You don’t have to go to a fancy re­sort to ex­pe­ri­ence the heav­enly is­land na­tion’s at­trac­tons, dis­cov­ers Heidi Fuller-Love

Friday - - CONTENTS -

As Mal­dives opens never-seen-be­fore is­lands to tourism, there’s noth­ing sur­pris­ing about them - they’re stun­ning is­land par­adises, too.

The first tourists came to the Mal­dives back in 1973. Un­til re­cently, how­ever, they could only stay on the re­sort is­lands. Now, fol­low­ing an ini­tia­tive launched by the coun­try’s for­mer Pres­i­dent Mo­ham­mad Nasheed, non-re­sort is­lands can now ac­cept tourists, and is­lan­ders are open­ing guest­houses where they can stay.

I’ve come to the Mal­dives to visit some of the lesser-known is­lands and meet the peo­ple who live on them. DAY ONE MAAFUSHI IN THE KAAFU ATOLL The tra­di­tional Dhoni boat with curved prow glides out of the Villingili Ferry Ter­mi­nal. Be­neath our boat the wa­ter shim­mers clear as turquoise glass as we bump across the waves, past tiny is­lands set in the sparkling sea like green egg yolks sur­rounded by the blue-white wa­ters of their coral lagoons. ‘Most peo­ple come here for the div­ing – it’s the best in the world,’ says Mo­ham­mad who lives on the first is­land where I plan to start my is­land-hop­ping adventure: Maafushi (right) lo­cated in Kaafu Atoll just 27km away from Male.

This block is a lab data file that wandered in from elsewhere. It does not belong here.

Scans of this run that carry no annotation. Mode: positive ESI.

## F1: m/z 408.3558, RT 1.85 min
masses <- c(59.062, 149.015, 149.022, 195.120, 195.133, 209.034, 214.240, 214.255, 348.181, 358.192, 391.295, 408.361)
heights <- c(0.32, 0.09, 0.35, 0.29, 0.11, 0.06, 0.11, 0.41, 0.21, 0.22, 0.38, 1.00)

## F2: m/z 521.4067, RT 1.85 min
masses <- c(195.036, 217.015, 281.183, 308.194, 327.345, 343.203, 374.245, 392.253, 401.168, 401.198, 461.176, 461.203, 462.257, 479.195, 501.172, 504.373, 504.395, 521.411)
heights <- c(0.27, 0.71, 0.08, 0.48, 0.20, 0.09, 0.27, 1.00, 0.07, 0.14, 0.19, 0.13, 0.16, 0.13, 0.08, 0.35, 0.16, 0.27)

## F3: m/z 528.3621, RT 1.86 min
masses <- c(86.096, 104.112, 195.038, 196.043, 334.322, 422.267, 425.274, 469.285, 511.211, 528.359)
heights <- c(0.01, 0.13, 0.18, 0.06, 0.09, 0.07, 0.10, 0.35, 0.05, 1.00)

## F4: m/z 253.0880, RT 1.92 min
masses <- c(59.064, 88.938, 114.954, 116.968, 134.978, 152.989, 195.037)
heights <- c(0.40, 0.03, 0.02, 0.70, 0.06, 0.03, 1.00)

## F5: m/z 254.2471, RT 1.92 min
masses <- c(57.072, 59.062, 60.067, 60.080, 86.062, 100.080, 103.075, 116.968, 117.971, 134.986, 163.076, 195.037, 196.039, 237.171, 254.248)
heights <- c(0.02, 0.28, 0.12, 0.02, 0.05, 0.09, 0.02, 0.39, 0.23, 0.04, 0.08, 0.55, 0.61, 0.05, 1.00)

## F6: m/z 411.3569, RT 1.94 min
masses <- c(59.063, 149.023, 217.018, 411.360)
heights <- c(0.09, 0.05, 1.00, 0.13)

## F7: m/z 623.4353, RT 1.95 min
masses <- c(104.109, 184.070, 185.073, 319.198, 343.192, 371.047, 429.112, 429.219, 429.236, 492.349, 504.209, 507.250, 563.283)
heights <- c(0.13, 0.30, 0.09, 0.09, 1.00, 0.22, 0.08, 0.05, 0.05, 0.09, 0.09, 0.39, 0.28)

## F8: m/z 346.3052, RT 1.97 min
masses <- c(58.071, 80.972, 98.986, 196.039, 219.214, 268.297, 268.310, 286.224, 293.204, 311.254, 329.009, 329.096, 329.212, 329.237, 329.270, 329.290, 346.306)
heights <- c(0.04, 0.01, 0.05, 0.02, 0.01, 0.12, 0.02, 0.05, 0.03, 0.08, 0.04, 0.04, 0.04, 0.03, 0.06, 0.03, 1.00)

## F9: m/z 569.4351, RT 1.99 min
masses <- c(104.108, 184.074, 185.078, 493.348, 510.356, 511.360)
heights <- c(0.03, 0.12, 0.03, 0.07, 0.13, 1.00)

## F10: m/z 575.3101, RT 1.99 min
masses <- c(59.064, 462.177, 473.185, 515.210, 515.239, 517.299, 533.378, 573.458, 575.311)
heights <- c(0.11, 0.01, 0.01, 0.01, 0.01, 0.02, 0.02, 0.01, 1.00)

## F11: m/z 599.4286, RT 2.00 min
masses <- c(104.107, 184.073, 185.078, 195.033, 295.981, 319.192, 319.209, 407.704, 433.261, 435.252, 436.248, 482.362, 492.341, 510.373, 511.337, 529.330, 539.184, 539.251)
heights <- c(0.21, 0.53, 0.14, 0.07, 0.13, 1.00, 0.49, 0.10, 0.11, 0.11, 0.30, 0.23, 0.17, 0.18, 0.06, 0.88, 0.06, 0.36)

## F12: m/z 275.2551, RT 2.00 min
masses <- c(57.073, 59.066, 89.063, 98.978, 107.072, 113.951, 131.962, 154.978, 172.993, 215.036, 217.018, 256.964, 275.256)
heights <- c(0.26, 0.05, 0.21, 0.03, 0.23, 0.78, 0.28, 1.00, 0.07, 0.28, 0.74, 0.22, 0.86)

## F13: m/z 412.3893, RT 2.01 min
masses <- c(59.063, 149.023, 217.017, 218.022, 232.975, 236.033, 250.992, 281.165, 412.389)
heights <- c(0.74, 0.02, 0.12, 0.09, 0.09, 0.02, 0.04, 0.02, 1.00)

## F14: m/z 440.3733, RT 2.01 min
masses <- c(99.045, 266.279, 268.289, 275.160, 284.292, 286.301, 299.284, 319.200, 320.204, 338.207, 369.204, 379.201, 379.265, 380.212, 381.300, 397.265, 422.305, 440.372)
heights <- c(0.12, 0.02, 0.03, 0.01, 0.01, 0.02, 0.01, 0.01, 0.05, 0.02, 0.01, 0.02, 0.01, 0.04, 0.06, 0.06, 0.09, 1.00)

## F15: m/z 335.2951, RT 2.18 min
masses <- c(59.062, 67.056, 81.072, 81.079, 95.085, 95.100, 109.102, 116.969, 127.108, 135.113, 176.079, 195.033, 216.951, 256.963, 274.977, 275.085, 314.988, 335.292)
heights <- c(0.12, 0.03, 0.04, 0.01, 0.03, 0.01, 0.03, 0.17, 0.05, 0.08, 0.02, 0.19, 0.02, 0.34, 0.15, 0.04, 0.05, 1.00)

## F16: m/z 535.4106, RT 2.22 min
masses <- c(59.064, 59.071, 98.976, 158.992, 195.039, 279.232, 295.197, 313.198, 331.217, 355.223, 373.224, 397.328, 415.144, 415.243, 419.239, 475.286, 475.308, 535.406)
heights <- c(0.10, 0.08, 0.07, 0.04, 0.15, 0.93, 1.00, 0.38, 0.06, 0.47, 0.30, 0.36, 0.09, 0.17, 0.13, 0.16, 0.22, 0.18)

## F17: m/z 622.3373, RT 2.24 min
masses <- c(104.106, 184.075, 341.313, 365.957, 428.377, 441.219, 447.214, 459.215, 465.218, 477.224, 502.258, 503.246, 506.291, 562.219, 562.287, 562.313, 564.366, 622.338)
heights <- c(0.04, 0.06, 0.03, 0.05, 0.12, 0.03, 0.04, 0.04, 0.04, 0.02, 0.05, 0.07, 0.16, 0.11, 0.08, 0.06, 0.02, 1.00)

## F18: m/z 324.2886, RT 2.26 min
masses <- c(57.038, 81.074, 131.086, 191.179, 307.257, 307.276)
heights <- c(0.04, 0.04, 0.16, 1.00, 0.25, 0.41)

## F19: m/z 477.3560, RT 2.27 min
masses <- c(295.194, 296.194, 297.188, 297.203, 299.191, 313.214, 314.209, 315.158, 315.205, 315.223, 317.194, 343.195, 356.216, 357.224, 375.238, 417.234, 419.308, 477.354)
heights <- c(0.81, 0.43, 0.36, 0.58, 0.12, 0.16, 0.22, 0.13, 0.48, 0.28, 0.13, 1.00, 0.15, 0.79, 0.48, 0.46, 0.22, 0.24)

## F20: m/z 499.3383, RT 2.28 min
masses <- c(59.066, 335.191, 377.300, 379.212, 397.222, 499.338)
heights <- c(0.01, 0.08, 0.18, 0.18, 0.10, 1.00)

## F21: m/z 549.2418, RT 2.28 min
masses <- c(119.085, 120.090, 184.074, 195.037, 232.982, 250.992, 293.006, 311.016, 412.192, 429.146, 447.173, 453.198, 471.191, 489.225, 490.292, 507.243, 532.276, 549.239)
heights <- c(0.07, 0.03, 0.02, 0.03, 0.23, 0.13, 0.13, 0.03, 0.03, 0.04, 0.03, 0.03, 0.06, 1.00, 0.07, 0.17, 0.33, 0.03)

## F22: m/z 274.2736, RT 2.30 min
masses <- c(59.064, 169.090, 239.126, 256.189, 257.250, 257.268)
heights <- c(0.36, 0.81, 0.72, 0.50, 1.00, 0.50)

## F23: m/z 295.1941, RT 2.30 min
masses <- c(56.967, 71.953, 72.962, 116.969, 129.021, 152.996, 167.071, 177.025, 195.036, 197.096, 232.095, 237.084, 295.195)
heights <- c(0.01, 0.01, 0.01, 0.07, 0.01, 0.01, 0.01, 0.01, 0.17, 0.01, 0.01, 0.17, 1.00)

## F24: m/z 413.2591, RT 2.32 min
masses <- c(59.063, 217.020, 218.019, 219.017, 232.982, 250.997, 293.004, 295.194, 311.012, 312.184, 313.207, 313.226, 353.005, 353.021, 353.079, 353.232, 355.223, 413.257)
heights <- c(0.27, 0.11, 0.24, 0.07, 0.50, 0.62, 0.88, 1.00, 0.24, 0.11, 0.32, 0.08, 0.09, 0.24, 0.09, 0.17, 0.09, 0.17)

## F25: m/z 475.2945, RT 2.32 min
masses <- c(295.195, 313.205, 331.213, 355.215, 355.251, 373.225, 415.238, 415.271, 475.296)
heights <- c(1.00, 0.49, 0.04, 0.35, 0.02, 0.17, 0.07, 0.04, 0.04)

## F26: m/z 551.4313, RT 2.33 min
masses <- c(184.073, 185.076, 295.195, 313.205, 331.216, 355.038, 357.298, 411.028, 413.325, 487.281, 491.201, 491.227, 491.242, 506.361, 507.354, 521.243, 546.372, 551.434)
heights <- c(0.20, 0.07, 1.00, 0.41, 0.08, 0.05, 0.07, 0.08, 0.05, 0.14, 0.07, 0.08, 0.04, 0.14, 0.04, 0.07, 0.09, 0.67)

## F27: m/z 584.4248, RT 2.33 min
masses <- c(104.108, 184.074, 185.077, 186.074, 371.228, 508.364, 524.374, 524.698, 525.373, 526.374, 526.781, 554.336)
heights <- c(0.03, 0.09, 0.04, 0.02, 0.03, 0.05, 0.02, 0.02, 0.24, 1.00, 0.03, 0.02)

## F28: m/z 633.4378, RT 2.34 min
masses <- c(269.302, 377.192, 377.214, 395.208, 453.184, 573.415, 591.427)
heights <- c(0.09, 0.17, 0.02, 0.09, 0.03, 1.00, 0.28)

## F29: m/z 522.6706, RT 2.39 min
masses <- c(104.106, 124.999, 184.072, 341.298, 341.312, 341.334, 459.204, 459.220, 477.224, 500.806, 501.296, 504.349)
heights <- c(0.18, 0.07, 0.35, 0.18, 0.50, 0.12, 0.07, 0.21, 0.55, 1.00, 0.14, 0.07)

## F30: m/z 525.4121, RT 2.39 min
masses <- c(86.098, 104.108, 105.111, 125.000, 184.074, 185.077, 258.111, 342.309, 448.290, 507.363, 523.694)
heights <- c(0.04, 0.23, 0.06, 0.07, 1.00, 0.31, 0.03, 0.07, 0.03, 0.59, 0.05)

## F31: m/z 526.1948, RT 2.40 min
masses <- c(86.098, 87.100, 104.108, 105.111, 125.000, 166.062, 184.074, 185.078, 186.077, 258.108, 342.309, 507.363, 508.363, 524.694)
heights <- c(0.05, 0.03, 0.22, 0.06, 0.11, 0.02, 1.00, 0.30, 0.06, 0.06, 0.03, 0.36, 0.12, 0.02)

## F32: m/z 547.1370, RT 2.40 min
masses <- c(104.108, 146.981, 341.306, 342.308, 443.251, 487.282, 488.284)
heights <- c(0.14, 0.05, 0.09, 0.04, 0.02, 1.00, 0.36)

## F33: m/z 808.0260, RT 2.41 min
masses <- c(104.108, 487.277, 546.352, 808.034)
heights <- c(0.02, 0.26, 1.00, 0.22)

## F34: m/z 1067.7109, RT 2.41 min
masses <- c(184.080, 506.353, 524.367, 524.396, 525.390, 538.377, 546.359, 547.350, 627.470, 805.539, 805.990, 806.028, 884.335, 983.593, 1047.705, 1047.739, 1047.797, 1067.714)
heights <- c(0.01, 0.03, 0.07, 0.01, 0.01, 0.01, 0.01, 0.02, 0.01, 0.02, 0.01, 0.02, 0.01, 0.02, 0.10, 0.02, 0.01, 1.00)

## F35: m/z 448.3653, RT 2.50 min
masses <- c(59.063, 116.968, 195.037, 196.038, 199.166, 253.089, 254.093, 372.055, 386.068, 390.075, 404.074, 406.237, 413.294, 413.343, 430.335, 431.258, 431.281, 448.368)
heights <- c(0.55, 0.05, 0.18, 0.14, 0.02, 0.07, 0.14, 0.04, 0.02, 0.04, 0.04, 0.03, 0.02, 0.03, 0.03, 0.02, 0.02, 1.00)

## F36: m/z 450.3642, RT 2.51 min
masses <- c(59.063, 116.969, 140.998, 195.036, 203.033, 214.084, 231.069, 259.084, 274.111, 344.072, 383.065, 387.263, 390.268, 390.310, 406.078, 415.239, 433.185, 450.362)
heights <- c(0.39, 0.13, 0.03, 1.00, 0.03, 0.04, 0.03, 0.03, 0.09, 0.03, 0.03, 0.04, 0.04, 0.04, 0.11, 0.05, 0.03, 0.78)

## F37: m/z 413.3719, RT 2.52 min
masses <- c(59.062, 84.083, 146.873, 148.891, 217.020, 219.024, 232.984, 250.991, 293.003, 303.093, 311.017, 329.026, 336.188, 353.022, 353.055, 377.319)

Al­though the south­ern is­land was dam­aged by a tsunami in 2004, there are no signs of this when we leap from the ferry onto Maafushi’s tiny jetty.

The sandy track fringed by brightly painted tin roof houses glit­ters gaily in the hot afternoon sun and is­lan­ders smile and greet me with halu kahi­nay, the breathy Mal­di­vian word for ‘hello’.

Guest­houses were first opened here in 2010, and now pro­vide valu­able in­come that helped is­lan­ders re­build. Nowa­days Maafushi is a bustling and pros­per­ous is­land with a scat­ter­ing of sou­venir shops and more than 40 guest­houses. Mo­ham­mad, a staff from the Ve­lana Beach ho­tel where I’m stay­ing, meets me and loads my lug­gage into the ho­tel’s brightly painted wheel­bar­row.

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